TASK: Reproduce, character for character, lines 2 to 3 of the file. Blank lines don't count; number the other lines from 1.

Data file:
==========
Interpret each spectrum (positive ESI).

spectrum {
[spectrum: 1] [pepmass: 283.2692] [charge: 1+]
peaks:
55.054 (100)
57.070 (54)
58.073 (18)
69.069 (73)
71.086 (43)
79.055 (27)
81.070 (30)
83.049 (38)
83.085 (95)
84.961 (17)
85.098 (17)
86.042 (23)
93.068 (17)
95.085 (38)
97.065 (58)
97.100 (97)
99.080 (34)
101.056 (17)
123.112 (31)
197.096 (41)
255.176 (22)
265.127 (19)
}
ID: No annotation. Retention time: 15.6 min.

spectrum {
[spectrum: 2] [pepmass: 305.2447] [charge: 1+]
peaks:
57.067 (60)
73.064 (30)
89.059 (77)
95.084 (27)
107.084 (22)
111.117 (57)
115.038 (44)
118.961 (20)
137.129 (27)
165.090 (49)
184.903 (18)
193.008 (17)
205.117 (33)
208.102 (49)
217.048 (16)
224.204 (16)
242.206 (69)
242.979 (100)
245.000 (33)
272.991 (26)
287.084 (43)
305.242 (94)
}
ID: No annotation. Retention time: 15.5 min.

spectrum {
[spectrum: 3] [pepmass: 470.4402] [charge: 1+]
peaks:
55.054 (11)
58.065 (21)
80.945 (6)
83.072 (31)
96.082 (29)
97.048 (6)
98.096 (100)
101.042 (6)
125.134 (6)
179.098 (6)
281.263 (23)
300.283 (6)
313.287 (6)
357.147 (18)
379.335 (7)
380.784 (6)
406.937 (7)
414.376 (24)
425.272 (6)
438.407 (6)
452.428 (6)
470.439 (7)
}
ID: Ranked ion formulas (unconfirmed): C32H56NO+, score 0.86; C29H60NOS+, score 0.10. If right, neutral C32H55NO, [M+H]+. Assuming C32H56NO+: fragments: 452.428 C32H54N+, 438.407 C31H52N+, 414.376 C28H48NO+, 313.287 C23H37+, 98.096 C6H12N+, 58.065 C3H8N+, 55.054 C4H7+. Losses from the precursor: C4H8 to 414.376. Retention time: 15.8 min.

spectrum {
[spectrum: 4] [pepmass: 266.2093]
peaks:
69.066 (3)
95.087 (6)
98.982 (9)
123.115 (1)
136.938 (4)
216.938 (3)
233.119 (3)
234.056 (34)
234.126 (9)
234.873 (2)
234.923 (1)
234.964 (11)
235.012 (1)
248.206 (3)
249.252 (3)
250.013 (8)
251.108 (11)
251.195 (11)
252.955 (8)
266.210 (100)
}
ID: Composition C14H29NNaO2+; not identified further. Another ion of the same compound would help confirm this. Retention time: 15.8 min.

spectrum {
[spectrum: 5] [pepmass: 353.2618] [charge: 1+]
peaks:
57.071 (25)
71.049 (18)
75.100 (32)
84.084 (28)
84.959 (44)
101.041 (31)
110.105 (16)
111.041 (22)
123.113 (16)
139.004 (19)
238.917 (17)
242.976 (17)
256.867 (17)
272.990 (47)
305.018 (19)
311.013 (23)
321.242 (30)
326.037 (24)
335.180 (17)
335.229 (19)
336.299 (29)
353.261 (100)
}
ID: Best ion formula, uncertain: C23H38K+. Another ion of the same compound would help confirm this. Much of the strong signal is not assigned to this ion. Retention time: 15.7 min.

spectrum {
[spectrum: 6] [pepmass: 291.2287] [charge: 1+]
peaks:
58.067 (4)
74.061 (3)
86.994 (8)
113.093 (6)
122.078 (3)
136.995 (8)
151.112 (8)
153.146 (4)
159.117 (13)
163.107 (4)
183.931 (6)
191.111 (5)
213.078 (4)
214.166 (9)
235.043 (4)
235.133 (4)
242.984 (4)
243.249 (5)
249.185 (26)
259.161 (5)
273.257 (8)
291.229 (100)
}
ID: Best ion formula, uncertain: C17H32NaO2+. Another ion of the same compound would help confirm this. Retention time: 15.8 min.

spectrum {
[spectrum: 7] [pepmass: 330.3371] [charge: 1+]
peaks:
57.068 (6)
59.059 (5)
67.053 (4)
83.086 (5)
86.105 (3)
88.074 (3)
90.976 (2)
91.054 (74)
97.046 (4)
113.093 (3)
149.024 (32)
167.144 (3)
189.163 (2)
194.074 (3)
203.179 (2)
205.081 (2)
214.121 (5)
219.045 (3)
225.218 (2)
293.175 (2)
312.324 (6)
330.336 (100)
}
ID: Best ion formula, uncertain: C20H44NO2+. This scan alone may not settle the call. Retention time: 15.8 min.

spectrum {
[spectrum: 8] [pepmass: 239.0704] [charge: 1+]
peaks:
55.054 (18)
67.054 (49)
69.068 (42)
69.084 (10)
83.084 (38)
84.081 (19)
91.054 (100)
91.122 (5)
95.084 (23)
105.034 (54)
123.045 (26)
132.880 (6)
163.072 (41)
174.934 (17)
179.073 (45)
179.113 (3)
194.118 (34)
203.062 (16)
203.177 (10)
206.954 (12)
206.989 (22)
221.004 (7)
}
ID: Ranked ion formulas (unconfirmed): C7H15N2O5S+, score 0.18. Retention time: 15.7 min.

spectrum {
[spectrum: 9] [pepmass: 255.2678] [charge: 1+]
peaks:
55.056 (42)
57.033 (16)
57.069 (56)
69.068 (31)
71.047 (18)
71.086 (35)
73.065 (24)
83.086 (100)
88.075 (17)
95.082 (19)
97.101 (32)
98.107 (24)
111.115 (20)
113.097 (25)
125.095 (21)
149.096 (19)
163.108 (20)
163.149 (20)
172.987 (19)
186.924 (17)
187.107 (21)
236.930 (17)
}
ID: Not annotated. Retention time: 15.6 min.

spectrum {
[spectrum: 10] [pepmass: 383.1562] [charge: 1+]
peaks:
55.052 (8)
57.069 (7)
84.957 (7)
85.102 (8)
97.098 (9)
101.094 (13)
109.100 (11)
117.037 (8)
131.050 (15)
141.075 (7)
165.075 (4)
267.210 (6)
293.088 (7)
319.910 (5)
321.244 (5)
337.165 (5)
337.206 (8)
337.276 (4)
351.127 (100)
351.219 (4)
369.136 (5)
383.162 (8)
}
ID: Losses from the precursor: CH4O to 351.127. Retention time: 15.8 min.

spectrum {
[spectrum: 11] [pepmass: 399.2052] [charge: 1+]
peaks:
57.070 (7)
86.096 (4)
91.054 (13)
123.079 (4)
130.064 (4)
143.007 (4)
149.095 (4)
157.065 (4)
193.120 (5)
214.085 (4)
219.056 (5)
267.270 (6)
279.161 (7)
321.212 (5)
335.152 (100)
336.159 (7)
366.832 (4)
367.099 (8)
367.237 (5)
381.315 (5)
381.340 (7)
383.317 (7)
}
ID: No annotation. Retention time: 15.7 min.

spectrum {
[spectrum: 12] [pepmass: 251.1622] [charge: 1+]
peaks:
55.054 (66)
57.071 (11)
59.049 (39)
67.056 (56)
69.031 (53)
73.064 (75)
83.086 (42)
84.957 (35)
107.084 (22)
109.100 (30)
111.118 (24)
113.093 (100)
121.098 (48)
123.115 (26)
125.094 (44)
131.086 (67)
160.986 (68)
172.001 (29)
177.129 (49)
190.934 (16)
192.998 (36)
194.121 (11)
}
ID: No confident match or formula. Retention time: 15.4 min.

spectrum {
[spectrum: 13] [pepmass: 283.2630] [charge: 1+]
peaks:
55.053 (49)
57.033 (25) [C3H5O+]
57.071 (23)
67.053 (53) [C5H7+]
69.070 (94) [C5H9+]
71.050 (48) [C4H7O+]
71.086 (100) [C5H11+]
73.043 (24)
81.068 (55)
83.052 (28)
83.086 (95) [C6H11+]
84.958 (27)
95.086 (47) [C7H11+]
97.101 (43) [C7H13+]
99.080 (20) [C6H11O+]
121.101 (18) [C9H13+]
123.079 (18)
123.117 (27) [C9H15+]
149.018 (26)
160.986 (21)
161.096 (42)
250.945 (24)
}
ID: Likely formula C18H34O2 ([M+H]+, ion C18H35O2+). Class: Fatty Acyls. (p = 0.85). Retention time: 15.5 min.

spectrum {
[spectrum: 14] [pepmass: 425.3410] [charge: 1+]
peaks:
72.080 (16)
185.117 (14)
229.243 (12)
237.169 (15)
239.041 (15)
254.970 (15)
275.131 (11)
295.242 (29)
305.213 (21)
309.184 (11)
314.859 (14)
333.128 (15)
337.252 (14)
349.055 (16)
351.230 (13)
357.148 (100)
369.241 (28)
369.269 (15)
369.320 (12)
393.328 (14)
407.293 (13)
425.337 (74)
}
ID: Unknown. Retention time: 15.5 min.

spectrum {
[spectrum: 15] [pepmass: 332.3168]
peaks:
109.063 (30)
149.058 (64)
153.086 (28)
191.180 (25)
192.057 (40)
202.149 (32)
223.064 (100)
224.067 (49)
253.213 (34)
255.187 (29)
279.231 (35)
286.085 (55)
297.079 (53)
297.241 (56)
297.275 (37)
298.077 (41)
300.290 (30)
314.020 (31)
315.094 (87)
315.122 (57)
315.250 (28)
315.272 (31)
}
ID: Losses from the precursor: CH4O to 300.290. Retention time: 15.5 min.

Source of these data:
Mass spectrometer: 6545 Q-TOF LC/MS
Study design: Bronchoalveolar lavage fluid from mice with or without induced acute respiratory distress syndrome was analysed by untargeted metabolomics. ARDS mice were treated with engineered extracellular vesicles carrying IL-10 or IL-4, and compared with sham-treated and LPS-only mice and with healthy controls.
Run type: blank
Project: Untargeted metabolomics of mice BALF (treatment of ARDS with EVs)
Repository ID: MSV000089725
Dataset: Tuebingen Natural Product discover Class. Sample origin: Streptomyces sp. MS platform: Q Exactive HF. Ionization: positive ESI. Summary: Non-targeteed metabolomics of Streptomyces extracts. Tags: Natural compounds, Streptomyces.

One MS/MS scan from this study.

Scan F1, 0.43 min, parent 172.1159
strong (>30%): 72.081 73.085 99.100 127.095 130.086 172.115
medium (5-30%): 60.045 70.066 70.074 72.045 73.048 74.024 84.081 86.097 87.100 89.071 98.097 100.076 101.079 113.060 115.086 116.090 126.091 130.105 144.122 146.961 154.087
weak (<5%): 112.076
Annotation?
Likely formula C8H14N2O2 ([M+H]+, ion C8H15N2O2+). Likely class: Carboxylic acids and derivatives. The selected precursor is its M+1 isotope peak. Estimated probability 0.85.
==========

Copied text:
spectrum {
[spectrum: 1] [pepmass: 283.2692] [charge: 1+]